Not merely a quiet life, but a congenial relationship, perhaps. Not only had multimillionaire Sharp been a consistent large donor to the Tory Party, coughing up over £400,000 since 2001; he had also been an adviser to Johnson during the latter’s time as Mayor of London, as well as both a previous Goldman Sachs colleague – boss, actually – of Chancellor Rishi Sunak, and an unpaid adviser to him on the economic response to the Covid outbreak.
Of course, none of this is to question Sharp’s probity. But if you’re Prime Minister and Chancellor respectively in a ‘Conservative’ government that’s now neo-Keynesian on economic policy, Green on environmental policy, and Woke on socio-cultural policy, might it not be helpful to have a substantial party donor and former adviser to both of you as chairman of the like-minded media group with the dominant market share in news and current affairs coverage?
Especially one on whom you’re relying so much to ‘spread the government’s message on health safety’ that it’s among those benefiting from the nearly £200million of taxpayers’ money you spent during in 2020 alone in buying media coverage?
Equally, if you’re the chairman of that media group, might it not be reciprocally helpful to have two former colleagues as Prime Minister and Chancellor respectively in the government formed by the party to which you’ve been a major donor?
Especially if you wanted to persuade them, within only two weeks of your appointment, to rule out even decriminalising non-payment of your regressive-tax ‘licence-fee‘, and within only a further two months convince your Parliamentary oversight body not to threaten your group’s protected revenue stream by changing its coercive funding model until 2028 at the very earliest?
Finally, notwithstanding its previous incumbent having left at the end of 2020, the chair of Ofcom, the UK’s – and thus the BBC’s – media regulator is still vacant, since our dripping-wet former Culture and Media Secretary Oliver Dowden – despite implausibly denying it – bowed to blatant anti-conservative lobbying by the ‘liberal’-Left mainstream and Big Tech social media against the appointment of former Daily Mail Editor Paul Dacre, and agreed to re-start the selection process with a new panel.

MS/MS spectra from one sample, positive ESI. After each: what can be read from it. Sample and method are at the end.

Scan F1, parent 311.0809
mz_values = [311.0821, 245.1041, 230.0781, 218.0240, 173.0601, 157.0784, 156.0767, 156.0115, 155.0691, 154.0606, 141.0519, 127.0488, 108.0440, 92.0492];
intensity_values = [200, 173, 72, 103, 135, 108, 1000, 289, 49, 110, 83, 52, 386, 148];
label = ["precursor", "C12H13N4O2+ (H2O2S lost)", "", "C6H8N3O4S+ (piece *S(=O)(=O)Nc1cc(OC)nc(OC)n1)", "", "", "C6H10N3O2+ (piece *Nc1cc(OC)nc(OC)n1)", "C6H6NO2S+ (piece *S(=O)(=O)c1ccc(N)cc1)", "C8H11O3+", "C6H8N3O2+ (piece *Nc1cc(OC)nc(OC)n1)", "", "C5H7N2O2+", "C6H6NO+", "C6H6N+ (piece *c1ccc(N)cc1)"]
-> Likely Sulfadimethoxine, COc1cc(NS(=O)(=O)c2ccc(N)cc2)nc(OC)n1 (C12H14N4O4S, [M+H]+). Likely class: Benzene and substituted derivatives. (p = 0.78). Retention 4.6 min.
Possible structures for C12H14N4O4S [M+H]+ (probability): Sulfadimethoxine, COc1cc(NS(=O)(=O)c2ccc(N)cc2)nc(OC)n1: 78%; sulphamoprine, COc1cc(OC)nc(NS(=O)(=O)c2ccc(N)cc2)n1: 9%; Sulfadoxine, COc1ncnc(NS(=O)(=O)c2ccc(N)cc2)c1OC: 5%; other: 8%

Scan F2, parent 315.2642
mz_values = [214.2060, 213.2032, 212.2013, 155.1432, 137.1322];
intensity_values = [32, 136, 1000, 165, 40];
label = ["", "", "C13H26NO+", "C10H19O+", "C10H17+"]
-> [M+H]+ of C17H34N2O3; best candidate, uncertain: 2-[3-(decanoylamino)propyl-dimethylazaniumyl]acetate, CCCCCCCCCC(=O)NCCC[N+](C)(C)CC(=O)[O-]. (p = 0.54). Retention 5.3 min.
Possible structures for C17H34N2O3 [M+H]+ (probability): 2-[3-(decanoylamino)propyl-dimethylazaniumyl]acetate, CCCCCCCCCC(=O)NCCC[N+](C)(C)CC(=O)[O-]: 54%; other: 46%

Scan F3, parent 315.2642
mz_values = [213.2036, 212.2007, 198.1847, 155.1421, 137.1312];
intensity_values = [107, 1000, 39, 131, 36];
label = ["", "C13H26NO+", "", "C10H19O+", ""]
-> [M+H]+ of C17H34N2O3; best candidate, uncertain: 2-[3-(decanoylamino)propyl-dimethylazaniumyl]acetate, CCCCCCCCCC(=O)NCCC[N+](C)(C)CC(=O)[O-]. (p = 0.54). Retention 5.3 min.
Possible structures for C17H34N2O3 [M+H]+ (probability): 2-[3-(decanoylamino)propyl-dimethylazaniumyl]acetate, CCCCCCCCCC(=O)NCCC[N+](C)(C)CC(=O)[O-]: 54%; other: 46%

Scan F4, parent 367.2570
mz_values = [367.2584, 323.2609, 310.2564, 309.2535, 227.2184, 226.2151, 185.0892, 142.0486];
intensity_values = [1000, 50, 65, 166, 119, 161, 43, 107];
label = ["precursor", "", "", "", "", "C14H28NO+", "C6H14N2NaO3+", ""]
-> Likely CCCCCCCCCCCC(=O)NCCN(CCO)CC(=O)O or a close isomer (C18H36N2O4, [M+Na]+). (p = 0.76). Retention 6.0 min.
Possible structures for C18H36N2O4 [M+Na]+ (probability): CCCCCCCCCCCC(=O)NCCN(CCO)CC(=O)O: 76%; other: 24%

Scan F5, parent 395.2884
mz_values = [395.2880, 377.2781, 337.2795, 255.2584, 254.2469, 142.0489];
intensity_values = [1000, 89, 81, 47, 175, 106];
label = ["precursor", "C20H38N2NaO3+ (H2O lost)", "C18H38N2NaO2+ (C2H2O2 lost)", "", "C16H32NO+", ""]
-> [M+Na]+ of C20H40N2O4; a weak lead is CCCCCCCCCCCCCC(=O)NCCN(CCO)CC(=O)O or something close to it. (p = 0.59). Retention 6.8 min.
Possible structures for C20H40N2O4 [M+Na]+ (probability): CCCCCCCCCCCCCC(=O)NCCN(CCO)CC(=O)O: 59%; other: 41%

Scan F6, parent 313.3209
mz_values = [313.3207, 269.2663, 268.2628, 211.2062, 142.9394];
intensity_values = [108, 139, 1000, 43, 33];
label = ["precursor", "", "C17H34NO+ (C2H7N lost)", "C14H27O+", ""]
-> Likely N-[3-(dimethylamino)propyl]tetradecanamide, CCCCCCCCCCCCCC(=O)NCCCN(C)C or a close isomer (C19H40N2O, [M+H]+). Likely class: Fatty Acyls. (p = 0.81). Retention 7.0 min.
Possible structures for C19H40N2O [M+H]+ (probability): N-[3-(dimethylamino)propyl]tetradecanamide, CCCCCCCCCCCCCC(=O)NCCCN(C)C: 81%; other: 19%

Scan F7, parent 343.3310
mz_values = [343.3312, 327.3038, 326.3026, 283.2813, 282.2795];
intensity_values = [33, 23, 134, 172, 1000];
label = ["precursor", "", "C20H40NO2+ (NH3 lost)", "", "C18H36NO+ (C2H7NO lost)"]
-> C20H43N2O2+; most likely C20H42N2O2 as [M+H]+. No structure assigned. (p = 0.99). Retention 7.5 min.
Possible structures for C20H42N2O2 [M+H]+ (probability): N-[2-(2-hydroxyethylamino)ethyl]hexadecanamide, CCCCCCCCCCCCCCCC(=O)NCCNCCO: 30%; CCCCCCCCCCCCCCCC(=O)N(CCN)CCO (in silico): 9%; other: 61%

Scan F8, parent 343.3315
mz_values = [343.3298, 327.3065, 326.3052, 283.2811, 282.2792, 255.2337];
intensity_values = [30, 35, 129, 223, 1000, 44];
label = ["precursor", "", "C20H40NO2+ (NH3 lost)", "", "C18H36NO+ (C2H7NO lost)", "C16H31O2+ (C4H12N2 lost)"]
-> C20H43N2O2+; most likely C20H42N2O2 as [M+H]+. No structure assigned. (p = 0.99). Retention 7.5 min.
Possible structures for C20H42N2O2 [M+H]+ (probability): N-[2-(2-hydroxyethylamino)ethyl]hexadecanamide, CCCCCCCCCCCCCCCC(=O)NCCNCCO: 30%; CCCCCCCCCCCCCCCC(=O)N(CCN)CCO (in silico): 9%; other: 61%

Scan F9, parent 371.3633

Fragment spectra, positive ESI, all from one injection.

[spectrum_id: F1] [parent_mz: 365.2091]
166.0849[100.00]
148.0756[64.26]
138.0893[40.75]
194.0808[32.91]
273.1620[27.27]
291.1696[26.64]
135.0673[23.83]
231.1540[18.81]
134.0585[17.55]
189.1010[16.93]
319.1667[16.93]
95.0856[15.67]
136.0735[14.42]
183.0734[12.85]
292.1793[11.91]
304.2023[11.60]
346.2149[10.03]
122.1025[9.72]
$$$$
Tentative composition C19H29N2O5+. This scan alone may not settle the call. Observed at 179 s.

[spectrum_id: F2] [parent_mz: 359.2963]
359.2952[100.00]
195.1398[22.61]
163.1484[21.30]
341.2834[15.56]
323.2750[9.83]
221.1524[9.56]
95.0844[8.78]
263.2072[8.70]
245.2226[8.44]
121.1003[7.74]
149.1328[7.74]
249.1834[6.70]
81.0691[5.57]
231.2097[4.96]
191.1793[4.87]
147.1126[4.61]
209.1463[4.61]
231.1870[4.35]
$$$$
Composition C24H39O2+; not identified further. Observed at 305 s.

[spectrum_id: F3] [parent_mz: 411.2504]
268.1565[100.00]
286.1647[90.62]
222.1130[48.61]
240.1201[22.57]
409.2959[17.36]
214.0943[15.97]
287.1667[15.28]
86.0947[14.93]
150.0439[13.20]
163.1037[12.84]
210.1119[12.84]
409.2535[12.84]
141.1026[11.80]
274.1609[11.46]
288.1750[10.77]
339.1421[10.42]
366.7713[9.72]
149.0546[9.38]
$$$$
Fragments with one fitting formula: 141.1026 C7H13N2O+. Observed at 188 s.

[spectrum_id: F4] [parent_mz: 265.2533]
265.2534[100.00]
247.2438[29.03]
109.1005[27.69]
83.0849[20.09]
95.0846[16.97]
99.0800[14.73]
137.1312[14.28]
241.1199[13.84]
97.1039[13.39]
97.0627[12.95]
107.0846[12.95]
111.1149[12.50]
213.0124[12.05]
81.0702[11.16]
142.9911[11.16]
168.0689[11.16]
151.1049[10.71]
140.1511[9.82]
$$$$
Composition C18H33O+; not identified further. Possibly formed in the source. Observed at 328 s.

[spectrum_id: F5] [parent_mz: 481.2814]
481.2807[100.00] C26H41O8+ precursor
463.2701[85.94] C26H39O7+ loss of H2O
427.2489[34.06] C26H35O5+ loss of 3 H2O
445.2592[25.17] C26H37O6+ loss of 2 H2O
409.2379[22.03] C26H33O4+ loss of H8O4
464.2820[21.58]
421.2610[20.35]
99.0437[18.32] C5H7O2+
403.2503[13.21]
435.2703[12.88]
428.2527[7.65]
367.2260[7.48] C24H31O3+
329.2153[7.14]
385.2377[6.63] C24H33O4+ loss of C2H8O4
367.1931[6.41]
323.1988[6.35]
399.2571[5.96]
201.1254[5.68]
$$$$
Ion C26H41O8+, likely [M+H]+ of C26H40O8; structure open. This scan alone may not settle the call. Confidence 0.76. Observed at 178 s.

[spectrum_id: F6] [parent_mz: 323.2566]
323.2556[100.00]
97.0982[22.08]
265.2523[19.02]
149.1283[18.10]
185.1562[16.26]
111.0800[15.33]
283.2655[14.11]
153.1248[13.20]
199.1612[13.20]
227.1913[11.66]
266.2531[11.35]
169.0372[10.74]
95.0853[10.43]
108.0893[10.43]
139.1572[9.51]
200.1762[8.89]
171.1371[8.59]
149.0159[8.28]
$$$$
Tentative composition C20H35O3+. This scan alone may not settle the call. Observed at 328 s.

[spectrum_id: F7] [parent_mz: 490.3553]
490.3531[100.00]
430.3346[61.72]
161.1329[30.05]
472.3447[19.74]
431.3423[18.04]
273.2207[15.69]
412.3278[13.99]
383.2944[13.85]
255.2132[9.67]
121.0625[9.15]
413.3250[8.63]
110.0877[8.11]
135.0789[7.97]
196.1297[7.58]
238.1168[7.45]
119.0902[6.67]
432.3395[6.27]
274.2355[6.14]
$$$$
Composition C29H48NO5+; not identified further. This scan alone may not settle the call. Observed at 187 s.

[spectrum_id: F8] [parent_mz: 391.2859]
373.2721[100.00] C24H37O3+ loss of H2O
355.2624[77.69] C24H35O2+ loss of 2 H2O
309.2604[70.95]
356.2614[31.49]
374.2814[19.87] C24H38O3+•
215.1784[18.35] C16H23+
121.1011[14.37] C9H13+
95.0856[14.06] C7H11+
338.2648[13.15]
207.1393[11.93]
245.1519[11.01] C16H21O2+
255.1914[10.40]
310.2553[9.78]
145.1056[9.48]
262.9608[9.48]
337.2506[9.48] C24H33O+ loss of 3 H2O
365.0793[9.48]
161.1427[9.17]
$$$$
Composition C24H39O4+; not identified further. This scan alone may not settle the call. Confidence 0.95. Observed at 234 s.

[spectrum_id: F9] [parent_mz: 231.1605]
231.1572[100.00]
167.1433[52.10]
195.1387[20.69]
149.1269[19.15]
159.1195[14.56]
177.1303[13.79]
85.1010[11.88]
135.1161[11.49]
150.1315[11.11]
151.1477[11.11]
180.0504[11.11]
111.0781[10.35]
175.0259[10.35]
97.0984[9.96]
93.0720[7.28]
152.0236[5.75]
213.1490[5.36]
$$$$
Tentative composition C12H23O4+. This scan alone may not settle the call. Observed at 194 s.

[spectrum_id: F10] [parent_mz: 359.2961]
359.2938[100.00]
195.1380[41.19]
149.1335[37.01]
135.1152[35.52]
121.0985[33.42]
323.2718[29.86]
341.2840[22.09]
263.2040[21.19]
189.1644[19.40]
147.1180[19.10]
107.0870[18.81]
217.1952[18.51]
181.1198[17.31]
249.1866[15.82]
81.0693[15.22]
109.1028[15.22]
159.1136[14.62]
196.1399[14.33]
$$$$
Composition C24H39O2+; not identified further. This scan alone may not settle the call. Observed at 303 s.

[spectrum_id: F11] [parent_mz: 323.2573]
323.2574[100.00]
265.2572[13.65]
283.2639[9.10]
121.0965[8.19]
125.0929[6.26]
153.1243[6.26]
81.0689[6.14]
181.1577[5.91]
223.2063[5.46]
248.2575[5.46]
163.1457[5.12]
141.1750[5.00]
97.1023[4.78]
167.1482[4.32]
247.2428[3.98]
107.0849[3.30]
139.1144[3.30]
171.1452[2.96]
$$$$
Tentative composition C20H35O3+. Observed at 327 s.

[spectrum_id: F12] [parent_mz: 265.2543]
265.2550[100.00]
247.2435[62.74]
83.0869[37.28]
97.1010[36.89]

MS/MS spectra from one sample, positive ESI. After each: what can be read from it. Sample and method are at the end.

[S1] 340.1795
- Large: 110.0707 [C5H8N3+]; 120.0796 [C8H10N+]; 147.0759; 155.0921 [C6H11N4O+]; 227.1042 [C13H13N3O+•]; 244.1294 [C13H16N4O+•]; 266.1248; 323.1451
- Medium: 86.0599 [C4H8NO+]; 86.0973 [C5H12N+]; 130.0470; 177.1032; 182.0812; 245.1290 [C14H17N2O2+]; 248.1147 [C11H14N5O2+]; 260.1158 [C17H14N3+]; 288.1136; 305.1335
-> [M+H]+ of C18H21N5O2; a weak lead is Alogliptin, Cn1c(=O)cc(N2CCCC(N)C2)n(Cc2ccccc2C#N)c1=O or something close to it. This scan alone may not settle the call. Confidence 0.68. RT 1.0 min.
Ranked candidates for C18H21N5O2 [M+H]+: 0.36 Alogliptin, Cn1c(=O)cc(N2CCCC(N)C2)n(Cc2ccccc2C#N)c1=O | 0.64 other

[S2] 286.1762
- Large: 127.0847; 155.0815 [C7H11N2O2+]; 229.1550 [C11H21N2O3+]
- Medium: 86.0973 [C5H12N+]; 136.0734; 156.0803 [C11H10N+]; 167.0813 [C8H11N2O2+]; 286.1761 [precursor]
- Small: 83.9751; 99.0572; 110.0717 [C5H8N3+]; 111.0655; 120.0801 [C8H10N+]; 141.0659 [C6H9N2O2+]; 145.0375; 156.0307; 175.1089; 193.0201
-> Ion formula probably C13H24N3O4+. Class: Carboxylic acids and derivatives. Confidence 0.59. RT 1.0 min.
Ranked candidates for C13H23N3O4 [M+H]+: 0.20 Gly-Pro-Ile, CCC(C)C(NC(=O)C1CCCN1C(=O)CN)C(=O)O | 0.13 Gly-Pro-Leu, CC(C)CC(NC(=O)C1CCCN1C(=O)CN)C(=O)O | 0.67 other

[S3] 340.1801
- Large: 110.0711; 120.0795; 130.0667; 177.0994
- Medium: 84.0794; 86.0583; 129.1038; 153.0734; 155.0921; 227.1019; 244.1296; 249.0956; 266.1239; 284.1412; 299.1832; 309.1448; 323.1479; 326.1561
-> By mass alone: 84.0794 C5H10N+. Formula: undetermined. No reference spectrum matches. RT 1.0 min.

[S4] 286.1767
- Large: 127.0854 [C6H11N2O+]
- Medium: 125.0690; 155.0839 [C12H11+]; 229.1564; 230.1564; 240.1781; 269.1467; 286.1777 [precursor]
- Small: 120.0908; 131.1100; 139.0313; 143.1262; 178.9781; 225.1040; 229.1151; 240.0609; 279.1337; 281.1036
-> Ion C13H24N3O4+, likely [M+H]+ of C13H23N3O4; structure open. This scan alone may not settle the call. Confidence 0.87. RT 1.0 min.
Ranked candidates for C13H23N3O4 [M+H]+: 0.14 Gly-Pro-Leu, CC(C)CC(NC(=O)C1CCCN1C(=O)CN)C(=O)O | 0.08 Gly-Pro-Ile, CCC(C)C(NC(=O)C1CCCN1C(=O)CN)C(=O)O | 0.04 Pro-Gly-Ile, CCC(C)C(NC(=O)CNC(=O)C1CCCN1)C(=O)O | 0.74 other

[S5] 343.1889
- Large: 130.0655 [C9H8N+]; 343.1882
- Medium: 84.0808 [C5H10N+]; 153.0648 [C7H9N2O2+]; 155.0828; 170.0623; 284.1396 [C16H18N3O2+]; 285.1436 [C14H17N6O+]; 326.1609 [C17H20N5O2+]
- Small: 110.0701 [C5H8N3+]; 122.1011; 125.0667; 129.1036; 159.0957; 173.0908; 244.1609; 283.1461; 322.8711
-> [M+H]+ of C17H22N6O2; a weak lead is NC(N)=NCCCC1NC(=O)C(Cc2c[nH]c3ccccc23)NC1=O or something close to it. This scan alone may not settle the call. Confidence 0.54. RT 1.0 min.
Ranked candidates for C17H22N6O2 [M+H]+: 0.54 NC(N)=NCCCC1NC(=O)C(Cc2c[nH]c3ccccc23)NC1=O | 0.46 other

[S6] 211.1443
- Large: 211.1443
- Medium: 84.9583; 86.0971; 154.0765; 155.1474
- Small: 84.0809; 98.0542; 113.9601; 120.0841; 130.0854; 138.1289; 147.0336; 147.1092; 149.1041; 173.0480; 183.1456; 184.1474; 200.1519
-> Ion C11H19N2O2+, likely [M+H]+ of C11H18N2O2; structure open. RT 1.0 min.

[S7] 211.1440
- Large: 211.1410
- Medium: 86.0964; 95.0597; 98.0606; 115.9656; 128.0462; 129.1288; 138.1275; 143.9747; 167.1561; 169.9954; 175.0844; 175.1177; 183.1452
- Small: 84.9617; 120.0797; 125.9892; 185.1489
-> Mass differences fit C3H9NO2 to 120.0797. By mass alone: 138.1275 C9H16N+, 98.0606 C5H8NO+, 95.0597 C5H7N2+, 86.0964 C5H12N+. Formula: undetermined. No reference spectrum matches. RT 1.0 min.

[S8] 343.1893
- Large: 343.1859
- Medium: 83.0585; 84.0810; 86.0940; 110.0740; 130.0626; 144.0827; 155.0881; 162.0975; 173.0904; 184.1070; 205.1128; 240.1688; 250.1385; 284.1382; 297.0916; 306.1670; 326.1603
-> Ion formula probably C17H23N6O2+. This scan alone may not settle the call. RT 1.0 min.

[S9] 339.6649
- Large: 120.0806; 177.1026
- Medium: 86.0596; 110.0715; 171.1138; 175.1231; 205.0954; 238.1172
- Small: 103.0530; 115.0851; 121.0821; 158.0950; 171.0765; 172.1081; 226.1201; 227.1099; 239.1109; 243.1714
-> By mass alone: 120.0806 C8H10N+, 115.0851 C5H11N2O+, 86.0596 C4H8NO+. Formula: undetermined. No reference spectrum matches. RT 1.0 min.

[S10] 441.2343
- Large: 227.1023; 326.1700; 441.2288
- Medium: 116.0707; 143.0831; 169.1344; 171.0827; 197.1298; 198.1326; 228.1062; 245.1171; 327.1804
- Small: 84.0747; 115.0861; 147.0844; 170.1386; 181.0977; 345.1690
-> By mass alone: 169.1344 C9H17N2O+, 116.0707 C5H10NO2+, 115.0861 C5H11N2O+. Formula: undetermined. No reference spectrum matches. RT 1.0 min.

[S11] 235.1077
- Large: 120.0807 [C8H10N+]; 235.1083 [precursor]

However, with Dacre still in the running,* that lobbying has predictably resurfaced. There are threats of legal action, either to veto his appointment or to stop him even reapplying. There are accusations that the new panel is being rigged to ease his appointment, ironically coming mainly from sources which arguably may have influenced the original panel to reject him.
Into this now steps the Prime Minister’s sister to warn against Dacre’s appointment. It might be churlish to suspect Rachel Johnson’s objections owe more to Dacre’s description of her ‘journalism’ as ‘giving banality a bad name’ than selfless concern for the integrity of Ofcom’s media oversight; but all the same, the timing is intriguing. Given the simultaneously Machiavellian but inept way in which the Downing Street bunker operates, it’s tempting to wonder if this is an ‘authorised’ intervention; in other words, PM Johnson encouraging his sibling to signal his consent to Dacre’s rejection a second time.
If this occurs and a less ‘controversial’, i.e. more passive and BBC-accommodating Ofcom chair is appointed, that would mean three BBC-related appointments all conducive to not disturbing the cosy alignment of the BBC’s and the Johnson government’s interests; or rather five, counting the Brammar and Dorries appointments discussed in my previous TCW article.
Bad for pluralist politics, bad for objective and impartial journalism, and above all, bad for democracy. The BBC-Government cabal now resembles nothing so much as a mutual protection racket, funded by us, its victims.